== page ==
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Further questions arise: will meta tags following Dublin Convention ("D.C. tags") be counted in or not? And what about HTTP-EQUIV tags? Would you really bet ranch that TITLE tags in tables, forms or DIV elements will be ignored? Etc., etc.
Another fundamental factor generating massive fuzziness left, right and center, is issue of semantic delimiters: what's a "word" and what isn't? Determing a lexical unity (aka a "word") by punctuation is a common though pretty low tech method which may lead to some rather unexpected results.
Say you are featuring an article by an author named "John Doe" who happens to sport a master's degree in arts, commonly abbreviated as "M.A.". While most algorithms will correctly count "John" and "Doe" as separate words, "M.A." string is quite another story. Some algorithms will actually count this for two words ("M" and "A") because of period (dot) is considered a delimiter - whereas others (surprise!) will not. But how would you know which search engines are handling it in which way? Answer: you don't, and that's exactly where problems start.
The only feasible approach to master this predicament is trial and error. The typical beginner's inquiry "What's best keyword density for AltaVista?", understandable and basically rational as it may be, is best answered with fairly frustrating but ultimately precise: "It all depends - your mileage may vary." It is only by experimenting with keyword densities under standardized, comparable conditions yourself that you will be able to come to significant and viable conclusions.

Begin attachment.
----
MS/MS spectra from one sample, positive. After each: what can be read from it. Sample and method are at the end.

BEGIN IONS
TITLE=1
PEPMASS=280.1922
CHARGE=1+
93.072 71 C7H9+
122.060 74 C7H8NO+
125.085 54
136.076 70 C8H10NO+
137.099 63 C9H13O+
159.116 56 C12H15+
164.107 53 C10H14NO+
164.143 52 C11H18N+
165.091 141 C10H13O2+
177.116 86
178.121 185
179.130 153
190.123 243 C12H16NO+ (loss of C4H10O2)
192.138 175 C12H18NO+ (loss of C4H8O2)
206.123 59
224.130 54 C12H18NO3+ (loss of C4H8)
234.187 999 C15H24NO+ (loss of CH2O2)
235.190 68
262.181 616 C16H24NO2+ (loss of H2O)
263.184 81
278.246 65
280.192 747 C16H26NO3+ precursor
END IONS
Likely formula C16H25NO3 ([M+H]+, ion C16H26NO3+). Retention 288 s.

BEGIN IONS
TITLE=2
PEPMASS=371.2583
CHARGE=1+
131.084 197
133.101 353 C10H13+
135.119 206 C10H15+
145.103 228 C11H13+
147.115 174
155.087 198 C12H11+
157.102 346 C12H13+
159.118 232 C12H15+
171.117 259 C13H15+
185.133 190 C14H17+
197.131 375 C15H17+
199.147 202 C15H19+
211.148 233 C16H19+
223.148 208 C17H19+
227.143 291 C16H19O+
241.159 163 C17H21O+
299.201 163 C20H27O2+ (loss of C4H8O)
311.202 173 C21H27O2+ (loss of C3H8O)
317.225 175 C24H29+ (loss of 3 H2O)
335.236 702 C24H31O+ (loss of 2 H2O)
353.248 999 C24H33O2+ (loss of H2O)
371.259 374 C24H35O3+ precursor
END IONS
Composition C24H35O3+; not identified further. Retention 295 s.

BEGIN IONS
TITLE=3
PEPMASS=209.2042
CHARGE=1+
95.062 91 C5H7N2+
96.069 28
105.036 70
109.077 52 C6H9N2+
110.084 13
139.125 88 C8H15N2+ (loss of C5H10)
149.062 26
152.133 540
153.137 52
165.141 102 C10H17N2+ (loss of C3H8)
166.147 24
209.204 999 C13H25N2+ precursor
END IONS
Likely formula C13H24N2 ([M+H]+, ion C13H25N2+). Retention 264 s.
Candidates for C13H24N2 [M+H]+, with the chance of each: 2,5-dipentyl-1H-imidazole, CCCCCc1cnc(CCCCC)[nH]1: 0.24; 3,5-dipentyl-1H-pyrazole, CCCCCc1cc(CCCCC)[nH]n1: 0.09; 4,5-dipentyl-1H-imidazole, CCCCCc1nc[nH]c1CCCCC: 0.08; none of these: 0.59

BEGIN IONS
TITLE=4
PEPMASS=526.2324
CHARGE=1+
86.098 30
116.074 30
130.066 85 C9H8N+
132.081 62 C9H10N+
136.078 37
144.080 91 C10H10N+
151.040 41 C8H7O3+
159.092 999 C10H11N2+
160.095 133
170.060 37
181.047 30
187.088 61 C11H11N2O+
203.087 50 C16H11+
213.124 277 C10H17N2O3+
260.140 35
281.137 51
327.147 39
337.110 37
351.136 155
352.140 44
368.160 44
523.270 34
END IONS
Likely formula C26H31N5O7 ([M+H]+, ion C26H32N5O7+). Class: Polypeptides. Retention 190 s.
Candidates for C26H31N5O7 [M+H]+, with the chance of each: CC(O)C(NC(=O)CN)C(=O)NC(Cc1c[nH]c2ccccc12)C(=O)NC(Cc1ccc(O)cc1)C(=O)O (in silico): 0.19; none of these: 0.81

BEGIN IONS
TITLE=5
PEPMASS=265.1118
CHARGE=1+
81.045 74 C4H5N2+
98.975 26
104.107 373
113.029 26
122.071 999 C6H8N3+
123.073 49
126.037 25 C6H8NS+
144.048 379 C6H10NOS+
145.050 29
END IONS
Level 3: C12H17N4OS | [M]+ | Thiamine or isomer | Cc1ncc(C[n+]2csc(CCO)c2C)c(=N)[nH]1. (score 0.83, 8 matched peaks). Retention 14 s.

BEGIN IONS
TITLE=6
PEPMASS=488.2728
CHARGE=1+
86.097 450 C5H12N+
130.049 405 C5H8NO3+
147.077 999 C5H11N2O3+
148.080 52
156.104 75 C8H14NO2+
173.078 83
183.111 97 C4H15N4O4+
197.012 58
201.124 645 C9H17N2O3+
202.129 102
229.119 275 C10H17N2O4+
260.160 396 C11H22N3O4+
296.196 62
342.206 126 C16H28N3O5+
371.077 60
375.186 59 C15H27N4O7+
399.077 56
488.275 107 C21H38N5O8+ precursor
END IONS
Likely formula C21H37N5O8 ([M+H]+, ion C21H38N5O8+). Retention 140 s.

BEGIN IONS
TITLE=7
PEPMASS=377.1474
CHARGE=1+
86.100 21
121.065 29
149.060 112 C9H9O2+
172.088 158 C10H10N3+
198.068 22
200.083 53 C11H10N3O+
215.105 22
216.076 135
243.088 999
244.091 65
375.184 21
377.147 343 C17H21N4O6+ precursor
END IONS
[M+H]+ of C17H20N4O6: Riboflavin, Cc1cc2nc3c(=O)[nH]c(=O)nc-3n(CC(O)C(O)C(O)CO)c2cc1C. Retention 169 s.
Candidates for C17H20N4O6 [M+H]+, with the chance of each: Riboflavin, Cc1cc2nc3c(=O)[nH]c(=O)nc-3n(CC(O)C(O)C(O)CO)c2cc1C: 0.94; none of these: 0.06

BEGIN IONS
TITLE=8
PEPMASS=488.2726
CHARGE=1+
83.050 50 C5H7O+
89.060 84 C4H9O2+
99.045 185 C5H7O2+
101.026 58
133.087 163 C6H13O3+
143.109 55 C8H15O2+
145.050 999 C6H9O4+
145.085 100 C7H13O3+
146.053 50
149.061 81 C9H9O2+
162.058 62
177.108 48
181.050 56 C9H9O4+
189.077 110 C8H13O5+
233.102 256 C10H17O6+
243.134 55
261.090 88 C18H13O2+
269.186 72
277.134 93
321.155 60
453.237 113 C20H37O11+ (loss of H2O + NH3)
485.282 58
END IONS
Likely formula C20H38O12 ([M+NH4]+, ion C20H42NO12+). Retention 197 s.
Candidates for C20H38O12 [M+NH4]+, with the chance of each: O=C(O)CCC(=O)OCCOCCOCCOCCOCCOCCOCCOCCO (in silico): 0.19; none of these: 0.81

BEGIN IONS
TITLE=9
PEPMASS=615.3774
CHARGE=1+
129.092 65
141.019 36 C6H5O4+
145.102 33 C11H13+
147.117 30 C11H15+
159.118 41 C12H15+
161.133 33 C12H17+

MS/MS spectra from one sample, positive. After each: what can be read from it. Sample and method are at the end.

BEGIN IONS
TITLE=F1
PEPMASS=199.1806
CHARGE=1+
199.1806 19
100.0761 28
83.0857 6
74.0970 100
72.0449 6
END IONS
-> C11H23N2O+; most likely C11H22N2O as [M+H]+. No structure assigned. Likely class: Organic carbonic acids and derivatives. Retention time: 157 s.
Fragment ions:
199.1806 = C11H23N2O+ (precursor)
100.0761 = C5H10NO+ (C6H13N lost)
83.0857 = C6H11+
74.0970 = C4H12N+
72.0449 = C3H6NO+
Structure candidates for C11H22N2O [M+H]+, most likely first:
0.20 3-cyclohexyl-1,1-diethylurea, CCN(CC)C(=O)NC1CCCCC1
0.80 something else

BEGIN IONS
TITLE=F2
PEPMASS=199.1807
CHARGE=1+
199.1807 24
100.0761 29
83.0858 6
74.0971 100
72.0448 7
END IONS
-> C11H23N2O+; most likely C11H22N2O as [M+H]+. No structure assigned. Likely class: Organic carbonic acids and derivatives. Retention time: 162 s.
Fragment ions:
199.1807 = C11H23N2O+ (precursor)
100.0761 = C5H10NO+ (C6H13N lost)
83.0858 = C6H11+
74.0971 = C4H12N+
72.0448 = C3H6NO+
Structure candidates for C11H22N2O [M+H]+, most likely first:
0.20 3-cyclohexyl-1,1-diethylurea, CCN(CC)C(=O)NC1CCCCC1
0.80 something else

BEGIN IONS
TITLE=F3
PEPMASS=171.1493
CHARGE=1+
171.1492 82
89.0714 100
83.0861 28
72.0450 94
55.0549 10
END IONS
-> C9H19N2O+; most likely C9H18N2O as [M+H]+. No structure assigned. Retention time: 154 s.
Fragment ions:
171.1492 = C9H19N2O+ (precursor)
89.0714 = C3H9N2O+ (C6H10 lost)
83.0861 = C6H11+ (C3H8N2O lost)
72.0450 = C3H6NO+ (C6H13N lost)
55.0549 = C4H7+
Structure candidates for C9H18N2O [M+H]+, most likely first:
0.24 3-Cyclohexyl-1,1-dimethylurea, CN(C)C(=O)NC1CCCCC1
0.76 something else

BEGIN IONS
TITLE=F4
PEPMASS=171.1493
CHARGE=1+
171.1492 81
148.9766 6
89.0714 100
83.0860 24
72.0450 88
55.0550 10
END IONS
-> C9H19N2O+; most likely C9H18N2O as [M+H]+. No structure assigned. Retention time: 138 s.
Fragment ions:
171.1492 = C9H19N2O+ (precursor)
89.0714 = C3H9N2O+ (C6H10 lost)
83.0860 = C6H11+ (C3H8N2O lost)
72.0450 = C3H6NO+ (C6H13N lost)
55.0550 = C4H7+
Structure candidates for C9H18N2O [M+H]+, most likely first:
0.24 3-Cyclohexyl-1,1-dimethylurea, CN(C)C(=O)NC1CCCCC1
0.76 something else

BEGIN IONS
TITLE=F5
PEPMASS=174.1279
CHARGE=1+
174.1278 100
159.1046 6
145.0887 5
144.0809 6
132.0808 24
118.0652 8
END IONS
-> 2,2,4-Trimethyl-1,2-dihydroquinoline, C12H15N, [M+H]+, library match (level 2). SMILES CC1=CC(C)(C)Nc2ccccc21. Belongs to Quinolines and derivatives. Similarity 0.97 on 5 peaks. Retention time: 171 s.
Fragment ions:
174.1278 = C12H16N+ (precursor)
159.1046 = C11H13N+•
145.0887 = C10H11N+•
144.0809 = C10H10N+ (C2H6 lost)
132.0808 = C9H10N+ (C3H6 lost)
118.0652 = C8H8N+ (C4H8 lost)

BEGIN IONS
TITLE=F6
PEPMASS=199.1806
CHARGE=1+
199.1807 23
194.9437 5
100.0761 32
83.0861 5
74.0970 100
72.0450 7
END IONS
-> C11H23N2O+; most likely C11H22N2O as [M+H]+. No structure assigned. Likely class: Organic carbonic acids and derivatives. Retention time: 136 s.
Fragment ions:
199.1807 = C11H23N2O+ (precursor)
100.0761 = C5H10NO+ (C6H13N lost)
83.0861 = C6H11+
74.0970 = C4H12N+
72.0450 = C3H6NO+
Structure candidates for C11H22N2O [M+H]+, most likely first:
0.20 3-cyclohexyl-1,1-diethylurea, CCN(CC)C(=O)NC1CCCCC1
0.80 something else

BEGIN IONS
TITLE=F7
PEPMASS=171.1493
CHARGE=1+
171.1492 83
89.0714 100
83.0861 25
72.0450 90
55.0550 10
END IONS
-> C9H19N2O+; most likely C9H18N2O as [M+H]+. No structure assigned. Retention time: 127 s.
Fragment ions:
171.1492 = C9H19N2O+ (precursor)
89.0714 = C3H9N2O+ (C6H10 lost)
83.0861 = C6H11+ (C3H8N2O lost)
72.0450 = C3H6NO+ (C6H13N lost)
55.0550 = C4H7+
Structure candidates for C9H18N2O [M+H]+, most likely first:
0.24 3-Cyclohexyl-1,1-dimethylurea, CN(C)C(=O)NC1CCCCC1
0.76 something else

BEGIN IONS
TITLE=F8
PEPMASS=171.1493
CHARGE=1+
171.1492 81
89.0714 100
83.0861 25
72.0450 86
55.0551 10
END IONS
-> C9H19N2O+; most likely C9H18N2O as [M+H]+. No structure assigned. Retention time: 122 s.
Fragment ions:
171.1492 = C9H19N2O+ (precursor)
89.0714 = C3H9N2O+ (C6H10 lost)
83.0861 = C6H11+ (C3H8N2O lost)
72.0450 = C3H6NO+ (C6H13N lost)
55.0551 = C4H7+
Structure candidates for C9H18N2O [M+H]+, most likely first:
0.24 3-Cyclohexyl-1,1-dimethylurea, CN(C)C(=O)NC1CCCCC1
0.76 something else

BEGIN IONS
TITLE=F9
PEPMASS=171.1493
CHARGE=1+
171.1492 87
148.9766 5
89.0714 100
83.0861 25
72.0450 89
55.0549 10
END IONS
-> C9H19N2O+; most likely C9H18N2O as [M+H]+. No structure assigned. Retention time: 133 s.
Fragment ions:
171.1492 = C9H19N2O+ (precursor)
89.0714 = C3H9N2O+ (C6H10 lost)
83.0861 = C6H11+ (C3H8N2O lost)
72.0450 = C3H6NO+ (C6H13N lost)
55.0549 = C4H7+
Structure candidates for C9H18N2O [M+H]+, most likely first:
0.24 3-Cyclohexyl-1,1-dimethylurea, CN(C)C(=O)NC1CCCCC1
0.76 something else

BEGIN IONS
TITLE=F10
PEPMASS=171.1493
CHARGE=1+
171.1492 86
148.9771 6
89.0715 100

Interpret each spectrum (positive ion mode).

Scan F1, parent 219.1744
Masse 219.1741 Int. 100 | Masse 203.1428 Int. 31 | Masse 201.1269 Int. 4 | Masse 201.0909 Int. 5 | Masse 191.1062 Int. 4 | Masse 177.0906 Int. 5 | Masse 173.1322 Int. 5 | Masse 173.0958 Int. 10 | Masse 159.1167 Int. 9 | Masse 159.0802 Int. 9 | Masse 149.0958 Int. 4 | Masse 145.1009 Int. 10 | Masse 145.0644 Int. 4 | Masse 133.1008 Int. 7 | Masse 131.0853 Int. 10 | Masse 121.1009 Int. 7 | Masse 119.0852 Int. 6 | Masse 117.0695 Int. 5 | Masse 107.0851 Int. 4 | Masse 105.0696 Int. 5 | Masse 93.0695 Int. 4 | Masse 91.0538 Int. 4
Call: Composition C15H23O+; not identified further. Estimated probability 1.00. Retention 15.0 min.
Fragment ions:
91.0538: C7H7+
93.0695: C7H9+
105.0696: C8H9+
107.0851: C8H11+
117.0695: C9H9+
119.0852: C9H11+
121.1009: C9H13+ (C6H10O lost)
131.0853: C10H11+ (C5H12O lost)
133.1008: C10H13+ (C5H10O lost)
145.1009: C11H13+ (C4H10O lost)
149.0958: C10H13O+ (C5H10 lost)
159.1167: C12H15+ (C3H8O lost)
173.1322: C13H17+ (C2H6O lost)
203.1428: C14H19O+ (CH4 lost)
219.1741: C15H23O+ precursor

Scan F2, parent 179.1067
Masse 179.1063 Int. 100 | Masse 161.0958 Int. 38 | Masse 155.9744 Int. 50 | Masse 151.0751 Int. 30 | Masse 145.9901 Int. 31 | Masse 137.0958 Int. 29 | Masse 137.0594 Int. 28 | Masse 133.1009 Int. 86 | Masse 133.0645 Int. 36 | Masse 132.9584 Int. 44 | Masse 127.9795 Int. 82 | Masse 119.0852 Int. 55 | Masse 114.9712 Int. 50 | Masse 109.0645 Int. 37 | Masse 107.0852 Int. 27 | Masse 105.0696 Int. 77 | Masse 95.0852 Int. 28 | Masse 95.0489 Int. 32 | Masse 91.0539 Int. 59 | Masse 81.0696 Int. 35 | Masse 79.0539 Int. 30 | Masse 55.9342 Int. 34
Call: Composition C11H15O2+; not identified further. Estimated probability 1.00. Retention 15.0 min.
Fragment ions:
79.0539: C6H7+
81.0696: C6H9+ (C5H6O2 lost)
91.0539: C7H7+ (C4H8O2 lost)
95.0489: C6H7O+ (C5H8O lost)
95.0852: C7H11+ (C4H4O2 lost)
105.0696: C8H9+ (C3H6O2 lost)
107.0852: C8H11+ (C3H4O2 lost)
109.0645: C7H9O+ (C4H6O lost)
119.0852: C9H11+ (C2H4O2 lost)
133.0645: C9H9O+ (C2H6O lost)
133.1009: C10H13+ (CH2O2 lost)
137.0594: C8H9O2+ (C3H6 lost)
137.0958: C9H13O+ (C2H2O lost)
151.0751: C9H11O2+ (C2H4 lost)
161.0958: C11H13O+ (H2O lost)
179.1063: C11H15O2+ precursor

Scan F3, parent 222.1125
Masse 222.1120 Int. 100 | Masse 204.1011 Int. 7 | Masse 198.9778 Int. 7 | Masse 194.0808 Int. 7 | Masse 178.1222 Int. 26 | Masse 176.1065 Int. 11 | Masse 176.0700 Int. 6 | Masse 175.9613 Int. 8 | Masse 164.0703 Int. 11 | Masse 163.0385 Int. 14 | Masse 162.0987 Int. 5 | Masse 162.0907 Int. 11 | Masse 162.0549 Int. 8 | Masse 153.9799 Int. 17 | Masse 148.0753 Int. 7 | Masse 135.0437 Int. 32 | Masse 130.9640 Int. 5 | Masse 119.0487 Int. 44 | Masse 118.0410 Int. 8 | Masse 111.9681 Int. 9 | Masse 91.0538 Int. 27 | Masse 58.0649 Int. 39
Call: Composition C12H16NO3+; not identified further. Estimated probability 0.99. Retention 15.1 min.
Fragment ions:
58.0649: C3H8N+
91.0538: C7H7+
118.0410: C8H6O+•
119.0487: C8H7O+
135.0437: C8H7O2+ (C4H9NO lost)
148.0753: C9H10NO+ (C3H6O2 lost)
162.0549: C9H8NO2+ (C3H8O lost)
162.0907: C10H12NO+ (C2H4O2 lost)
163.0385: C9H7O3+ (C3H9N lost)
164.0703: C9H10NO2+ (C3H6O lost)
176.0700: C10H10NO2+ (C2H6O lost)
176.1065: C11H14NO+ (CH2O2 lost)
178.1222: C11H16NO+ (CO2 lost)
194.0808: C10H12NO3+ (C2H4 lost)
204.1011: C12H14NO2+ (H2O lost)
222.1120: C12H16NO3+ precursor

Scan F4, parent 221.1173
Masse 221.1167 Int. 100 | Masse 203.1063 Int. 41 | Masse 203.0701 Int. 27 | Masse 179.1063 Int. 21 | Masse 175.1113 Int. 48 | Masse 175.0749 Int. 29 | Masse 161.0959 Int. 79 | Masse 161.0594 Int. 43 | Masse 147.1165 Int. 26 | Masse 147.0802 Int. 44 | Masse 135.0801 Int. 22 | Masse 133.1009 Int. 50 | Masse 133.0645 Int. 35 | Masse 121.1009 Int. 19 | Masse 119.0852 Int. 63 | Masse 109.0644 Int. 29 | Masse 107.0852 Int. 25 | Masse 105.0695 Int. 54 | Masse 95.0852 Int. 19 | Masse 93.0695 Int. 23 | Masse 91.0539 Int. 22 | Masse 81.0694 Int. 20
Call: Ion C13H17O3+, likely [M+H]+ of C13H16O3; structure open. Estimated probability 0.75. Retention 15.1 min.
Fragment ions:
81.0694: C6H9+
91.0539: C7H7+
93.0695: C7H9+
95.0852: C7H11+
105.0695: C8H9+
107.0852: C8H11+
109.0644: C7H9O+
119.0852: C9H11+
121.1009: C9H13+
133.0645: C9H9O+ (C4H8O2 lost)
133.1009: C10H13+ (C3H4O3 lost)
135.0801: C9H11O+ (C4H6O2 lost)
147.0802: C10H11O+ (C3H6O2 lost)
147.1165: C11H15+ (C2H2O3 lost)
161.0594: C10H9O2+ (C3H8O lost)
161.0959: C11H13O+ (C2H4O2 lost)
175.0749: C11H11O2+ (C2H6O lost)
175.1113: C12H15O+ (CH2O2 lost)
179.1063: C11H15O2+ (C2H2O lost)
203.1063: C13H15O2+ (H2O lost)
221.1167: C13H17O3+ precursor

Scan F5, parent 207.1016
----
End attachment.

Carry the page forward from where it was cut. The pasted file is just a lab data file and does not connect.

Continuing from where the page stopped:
To get going, here are some links to pertinent programs that will help you determine (and, in one case, even generate) keyword densities.
KeyWord Density Analyzer (KDA) ------------------------------ An all time classic of client based keyword density software is Roberto Grassi's powerful KeyWord Density Analyzer (KDA). It is immensely configurable and offers a fully featured free evaluation version for download. Find it here: < http://www.grsoftware.net/grkda.html > (Expect to pay appr. $99 for registered version.)
Concordance ----------- Concordance is a powerful client based text analysis tool for making word lists and concordances from electronic texts. A trial version can be downloaded here: < http://www.rjcw.freeserve.co.uk/features.htm > (Expect to pay appr. $89 for registered version.)
fantomas keyMixer(TM) --------------------- Our own fantomas keyMixer(TM) is world's first automatic keyword density generator, enabling you to create web pages with ultra precise densities to first decimal digit. Read more about this server based Perl/CGI application here: < http://fantomaster.com/fakmixer0.html > (Expect to pay appr. $99 for registered version.)
Ralph Tegtmeier is the co-founder and principal of fantomaster.com Ltd. (UK) and fantomaster.com GmbH (Belgium), < http://fantomaster.com/ > a company specializing in webmasters software development, industrial-strength cloaking and search engine positioning services. You can contact him at mailto:email@example.com